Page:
Hi, I'm Jaden, a professional recipe developer, food columnist and food photographer specializing in fast, fresh and easy recipes for the home cook. Most of my recipes are modern Asian! About meFast, fresh & easy recipes for the home cook.
Thursday, June 18, 2009
I don’t know how to quite describe Nadia G. I guess simply put… she scares the freakin’ fava beans outta me.
And I love it.
Nadia is the creator, writer and host of BitchinKitchen.tv. This girl’s sexy, sassy, “rawk ‘n roll” but honey, she can cook gefelte fish dumplins better than your bubbe. Yes, even wearing strip-teasin’ heels, fishnets and a fur coat. Add a cast of sidekicks: Hans, the oiled up muscle man, Panos, the Greek fishguy and the Israeli spice agent who’s name is unpronouncable – and it’s an over-the-top, fast-paced cooking show designed for the next generation of lifestyle entertainment. In fact, so good that Food Network Canada bought the show and will be producing an entire season of half-hour Bitchin Kitchen shows.
But 30-minutes is all that Nadia has in common with Rachael Ray. Nadia is certainly not the typical, cutesy girl-next door…more like the ultra-hip, feminine power who throws around Italian-American slang like nobody’s bidness and would shkiaff the smile offa RR’s face!
Well, if you’re curious about Bitchin Kitchen, go to www.bitchinkitchen.tv to watch all of her webisodes or check out her brand new book, The Bitchin’ Kitchen Cookbook: Rock Your Kitchen – And Let The Boys Clean Up The Mess (and yes, the book includes a slang dictionary.) In the meantime, we can just hope that she’s not too naughty for Food Network America and perhaps she’ll get picked up here. That network could use a little more attitude and sass.
I chatted with Nadia last month and baby, this woman is the real deal. Fun, quirky and a definitely a business minded. If you haven’t seen any of her videos yet, let me introduce you to one of my favorite episodes….
First you boil them potatoes until fork-tender. Which means it’s done when you stick a small paring knife into the center of a potato and the knife easily slips right back out with no resistance. Why I call it “fork-tender” beats me. Then you smash it up a bit with a handy potato masher. Just smash enough to break up the potato.
Okay, lets talk about wasabi. Did you know that the bright green wasabi paste that you get of all Japanese restaurants is really horseradish with food coloring? Yeah. Don’t you feel duped? Real wasabi is pretty expensive and difficult to grow outside of Japan. I found this at the market the other day, the front says “Genuine Wasabi in a Tube” in the back does say “Wasabi” as its first ingredient. But notice that it does still have food coloring and a bunch of crap that I can’t pronounce. So you might be asking, “if this is really genuine wasabi…why the need for food coloring?”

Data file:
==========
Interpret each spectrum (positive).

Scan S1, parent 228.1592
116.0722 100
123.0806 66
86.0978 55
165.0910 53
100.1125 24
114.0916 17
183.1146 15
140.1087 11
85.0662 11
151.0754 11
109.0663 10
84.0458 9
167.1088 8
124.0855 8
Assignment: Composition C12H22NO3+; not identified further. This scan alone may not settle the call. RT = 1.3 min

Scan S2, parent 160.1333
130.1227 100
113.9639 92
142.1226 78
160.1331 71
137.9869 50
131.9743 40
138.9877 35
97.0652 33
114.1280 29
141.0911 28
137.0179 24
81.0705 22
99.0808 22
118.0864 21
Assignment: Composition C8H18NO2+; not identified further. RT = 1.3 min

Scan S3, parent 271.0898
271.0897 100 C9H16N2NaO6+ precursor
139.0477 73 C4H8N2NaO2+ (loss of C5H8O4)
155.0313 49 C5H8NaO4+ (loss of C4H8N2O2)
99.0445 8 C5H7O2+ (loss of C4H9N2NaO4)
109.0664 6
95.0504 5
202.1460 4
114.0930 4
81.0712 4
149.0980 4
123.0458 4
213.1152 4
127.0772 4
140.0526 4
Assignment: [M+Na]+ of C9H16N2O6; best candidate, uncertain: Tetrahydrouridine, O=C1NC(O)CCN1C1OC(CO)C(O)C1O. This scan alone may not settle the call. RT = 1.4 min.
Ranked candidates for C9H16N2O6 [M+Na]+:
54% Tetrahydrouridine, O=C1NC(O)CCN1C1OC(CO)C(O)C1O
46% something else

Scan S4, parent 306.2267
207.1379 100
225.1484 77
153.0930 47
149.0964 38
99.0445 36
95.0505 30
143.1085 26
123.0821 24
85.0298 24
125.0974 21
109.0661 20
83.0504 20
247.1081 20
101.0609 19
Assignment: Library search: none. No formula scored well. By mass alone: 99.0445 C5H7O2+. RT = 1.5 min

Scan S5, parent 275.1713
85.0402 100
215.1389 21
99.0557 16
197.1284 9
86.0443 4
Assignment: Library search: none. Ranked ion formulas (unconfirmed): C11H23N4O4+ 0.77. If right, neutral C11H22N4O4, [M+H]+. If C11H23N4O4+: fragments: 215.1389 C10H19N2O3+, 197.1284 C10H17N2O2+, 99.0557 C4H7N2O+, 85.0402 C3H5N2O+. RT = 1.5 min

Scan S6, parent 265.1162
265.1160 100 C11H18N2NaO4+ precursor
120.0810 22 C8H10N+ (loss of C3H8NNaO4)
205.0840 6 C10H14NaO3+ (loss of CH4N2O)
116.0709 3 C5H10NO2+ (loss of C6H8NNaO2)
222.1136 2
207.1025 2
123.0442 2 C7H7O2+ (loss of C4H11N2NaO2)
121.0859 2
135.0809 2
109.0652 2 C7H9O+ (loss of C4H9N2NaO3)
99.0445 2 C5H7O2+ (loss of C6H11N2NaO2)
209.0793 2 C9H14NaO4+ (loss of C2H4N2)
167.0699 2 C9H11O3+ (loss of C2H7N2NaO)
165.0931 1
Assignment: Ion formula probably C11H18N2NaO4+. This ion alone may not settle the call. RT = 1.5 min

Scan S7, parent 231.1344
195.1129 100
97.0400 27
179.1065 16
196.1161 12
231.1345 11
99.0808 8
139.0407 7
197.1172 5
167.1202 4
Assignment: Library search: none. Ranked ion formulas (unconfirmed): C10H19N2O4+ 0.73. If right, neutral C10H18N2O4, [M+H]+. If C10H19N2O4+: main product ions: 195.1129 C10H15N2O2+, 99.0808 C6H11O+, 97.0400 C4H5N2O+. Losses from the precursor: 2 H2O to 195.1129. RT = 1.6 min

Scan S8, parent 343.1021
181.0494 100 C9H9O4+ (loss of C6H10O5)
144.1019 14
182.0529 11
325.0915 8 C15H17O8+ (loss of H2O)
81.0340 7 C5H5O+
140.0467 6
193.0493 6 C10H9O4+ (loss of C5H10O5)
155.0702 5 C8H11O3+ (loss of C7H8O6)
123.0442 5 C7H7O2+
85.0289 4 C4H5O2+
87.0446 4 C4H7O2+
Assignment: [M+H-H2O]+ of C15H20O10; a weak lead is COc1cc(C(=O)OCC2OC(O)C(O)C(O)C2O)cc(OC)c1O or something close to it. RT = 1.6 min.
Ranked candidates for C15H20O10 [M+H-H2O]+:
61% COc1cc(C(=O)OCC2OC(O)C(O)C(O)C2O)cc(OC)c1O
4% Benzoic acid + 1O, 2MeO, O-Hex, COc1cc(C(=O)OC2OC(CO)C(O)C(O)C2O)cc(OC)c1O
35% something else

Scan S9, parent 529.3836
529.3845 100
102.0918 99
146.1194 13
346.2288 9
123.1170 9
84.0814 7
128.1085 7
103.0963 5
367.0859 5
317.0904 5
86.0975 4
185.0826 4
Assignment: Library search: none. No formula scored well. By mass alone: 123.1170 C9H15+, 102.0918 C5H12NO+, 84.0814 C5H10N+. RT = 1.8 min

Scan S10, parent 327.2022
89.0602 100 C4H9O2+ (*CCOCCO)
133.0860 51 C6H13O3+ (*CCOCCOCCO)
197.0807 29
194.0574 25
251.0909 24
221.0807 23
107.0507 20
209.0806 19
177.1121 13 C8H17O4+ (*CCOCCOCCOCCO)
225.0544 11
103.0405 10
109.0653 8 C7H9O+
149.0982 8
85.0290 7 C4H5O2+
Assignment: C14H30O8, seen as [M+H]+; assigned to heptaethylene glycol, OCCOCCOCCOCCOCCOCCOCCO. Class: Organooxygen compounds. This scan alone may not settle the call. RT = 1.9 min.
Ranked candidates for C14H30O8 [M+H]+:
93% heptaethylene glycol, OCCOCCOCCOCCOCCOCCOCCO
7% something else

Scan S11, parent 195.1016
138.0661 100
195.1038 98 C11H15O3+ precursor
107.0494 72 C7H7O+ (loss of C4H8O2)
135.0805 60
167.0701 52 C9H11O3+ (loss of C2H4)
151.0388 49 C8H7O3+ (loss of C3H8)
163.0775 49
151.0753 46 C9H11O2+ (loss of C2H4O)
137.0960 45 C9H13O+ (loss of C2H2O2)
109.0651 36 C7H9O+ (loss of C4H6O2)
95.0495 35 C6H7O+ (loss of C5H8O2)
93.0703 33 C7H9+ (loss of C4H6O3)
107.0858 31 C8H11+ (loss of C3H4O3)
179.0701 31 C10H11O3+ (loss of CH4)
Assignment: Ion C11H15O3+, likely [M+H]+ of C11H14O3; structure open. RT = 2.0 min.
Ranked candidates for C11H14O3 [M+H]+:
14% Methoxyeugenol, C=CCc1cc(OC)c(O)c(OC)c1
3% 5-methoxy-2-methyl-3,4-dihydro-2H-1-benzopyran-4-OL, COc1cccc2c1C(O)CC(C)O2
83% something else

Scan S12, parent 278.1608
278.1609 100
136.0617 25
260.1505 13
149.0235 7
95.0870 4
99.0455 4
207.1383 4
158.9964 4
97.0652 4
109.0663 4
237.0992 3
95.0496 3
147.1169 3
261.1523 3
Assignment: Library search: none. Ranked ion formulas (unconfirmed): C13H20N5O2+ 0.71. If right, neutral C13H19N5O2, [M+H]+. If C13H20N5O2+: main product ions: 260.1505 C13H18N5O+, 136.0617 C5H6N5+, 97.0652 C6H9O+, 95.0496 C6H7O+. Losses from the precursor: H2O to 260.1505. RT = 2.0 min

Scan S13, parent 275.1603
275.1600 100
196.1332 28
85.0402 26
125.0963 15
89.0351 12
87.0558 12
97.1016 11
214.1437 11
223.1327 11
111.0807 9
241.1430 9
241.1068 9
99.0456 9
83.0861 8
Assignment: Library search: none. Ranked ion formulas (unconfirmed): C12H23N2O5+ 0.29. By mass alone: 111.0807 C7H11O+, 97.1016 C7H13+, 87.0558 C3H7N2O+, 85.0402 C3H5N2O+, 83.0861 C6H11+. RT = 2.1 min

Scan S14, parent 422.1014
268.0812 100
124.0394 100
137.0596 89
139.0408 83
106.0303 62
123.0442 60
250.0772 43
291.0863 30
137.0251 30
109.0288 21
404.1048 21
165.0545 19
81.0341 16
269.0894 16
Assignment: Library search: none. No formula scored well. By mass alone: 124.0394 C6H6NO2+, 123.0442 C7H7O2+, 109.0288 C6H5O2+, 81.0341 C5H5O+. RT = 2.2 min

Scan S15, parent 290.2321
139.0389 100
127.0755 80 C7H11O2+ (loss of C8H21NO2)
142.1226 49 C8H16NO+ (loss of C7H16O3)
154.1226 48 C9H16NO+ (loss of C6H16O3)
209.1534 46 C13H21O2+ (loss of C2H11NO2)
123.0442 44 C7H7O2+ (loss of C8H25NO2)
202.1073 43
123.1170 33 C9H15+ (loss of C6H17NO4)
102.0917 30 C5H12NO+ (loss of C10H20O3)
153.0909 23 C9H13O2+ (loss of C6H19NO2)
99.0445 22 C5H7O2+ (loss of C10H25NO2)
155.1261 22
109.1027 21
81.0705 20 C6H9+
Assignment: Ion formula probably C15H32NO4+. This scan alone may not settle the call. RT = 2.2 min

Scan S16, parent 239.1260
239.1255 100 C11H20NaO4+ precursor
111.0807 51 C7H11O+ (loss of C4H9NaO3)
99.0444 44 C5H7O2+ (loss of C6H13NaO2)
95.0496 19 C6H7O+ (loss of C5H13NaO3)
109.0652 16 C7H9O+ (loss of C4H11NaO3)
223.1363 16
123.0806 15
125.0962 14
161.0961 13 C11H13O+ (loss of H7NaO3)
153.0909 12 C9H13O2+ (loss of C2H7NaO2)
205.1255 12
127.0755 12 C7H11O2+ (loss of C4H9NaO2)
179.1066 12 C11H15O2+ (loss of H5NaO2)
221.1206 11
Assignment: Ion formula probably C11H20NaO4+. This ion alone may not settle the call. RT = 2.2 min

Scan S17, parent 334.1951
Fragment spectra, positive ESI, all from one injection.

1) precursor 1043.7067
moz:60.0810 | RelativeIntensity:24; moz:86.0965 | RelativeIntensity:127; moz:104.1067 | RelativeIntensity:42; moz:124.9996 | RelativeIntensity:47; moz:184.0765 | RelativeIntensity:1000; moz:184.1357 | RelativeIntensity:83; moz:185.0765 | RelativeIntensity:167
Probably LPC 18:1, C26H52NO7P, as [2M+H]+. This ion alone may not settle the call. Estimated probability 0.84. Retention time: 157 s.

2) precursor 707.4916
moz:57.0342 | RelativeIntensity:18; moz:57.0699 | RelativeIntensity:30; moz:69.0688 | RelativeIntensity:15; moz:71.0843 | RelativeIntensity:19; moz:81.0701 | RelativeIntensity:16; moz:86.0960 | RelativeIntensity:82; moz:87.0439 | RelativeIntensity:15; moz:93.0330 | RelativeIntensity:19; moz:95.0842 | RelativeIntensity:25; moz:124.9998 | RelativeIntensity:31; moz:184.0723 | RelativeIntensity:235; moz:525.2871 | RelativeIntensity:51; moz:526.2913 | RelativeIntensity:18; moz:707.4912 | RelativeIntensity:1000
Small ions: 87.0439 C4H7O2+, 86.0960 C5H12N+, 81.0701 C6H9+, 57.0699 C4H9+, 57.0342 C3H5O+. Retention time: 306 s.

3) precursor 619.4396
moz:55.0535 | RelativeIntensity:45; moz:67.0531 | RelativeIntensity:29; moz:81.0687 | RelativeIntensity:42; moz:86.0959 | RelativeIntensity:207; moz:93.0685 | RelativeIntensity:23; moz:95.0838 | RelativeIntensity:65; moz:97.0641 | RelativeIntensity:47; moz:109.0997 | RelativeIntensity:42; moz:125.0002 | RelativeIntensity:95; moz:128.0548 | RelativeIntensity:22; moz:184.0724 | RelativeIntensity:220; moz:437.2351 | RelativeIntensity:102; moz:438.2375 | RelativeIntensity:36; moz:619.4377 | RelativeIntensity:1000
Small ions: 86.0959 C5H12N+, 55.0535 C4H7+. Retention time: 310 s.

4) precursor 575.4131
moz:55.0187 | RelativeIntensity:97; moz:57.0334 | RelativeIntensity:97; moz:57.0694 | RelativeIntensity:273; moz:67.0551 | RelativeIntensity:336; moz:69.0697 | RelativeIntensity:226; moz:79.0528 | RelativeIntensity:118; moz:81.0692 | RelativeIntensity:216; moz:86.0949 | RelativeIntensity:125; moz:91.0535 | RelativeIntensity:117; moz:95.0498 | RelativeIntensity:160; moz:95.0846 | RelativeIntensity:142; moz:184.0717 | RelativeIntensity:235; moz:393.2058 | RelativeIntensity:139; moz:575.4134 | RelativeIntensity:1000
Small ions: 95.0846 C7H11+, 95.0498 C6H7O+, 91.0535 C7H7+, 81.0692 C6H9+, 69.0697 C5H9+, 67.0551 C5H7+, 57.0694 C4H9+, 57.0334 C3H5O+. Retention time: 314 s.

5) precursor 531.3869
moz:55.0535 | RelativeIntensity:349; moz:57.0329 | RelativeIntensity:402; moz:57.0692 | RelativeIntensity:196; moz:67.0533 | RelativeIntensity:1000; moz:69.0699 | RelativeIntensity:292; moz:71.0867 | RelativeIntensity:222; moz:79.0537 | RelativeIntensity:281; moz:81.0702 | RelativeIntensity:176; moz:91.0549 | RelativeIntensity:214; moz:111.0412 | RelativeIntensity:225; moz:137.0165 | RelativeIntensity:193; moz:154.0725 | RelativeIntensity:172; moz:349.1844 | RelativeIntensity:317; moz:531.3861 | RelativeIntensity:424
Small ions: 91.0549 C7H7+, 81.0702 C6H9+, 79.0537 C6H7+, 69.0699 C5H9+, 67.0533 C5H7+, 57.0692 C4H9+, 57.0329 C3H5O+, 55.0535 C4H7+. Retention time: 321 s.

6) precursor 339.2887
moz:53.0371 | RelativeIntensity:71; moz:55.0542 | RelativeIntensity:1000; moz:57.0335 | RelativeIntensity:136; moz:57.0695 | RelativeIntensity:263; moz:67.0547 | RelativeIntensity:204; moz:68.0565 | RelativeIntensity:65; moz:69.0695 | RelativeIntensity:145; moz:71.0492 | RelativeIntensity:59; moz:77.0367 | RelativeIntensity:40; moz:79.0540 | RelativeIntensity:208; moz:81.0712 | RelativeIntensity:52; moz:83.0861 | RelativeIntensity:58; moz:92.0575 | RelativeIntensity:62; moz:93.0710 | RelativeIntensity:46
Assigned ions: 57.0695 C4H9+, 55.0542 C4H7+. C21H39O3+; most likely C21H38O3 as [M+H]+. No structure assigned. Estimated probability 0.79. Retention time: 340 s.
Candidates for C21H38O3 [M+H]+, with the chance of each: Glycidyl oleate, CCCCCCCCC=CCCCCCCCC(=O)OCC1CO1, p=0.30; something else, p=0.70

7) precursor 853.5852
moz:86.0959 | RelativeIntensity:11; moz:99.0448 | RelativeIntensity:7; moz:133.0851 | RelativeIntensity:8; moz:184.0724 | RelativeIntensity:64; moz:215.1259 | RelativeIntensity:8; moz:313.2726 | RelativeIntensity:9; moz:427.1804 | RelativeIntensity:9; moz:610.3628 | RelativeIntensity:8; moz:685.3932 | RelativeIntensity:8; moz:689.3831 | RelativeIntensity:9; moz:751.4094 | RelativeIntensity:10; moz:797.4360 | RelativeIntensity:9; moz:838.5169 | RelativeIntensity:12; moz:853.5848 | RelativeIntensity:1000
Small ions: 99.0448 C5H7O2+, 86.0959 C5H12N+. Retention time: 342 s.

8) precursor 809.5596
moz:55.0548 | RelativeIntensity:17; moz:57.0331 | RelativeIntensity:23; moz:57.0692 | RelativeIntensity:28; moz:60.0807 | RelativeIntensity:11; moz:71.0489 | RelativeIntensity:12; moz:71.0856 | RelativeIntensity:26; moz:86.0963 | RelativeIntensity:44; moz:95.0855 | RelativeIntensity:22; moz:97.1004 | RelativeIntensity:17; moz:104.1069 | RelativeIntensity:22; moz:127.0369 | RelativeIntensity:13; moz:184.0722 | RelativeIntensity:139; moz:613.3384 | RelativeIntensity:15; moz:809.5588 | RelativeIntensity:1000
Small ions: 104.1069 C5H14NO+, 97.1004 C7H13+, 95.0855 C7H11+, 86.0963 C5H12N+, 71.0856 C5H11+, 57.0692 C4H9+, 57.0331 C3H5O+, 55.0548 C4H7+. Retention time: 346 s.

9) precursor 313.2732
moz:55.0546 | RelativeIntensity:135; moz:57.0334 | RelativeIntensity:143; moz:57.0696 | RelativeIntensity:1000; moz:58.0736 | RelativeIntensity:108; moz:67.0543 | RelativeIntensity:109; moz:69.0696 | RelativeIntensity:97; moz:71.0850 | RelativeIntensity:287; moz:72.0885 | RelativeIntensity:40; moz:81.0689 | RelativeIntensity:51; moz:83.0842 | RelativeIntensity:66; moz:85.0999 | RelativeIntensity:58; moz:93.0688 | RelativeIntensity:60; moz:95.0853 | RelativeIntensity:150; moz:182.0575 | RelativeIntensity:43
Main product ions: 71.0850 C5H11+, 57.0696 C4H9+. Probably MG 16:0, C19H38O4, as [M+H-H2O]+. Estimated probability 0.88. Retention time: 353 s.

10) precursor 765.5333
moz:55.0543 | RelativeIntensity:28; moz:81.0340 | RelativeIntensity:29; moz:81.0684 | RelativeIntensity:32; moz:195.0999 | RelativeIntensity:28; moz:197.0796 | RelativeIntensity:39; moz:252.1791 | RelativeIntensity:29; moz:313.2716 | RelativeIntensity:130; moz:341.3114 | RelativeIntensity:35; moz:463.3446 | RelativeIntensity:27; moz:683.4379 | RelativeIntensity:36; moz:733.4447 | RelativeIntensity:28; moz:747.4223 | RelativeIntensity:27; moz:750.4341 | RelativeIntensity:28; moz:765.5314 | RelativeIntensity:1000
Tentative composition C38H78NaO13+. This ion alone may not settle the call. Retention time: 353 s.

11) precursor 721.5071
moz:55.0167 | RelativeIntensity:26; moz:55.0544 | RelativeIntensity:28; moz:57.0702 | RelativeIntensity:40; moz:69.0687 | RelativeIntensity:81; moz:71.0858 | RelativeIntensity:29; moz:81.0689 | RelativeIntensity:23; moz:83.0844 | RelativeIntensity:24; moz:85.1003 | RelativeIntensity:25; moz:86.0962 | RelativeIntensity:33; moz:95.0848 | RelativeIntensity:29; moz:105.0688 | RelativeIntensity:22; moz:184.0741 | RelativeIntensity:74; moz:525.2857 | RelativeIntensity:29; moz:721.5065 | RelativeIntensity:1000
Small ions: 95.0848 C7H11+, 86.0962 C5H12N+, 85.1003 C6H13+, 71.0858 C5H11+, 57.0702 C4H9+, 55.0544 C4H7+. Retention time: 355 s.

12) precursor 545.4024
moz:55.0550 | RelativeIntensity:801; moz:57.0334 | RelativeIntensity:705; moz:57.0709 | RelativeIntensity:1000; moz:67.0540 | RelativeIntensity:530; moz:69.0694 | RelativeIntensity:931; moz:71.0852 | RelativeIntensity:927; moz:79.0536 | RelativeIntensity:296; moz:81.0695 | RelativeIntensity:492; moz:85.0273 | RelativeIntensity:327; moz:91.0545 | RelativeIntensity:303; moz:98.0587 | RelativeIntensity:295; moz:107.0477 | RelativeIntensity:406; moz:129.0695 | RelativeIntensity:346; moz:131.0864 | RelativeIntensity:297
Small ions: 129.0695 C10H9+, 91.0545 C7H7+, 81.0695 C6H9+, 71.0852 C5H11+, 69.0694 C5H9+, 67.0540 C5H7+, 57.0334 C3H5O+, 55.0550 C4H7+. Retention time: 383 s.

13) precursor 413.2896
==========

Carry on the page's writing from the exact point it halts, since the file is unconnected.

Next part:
Because real wasabi is very pale light light green. And we Americans are so used to the day-glo shade of green wasabi that many would probably think the light stuff is crap.
Well, whatever you use, just add some wasabi paste to the lightly mashed potatoes. The amount of wasabi is up to you, I adore the tingly sinus heat so I use a lot. Also add milk or cream and butter.
With swift and purposeful motions, smash and stir a couple more times. It’s important to not over stir, as shall end up with gooey smashed potatoes. You want light, fluffy. Not goopy gooey. Sprinkle with chopped green onions.
And then drizzle just a bit of soy sauce on each serving.
And there you have it, Wasabi Smashed Potatoes.
1 1/2 pounds potatoes
2 tablespoons butter
5 tablespoons milk
1 teaspoon – 1 tablespoon wasabi paste
1 stalk green onion, minced
1 tablespoon soy sauce
Place the potatoes in a pot and cover with cool water to cover by 1 inch. Bring the pot to a boil and cook for 15-20 minutes, or until the potatoes are cooked through. To check, pierce a potato with a paring knife. If the knife slides easily in and out, the potates are done. Drain and return the potatoes to the pot. Smash the potatoes with a fork or potato masher. Add the butter, milk and wasabi paste. Mix to incorporate but don’t mix overmix otherwise they’ll be pasty and pasty mashed potatoes suck.
Shkiaffing it together: Portion out the potatoes on plates, throw on a three-finger pinch of minced green onions and a dribble of soy sauce.
serves 4 as side dish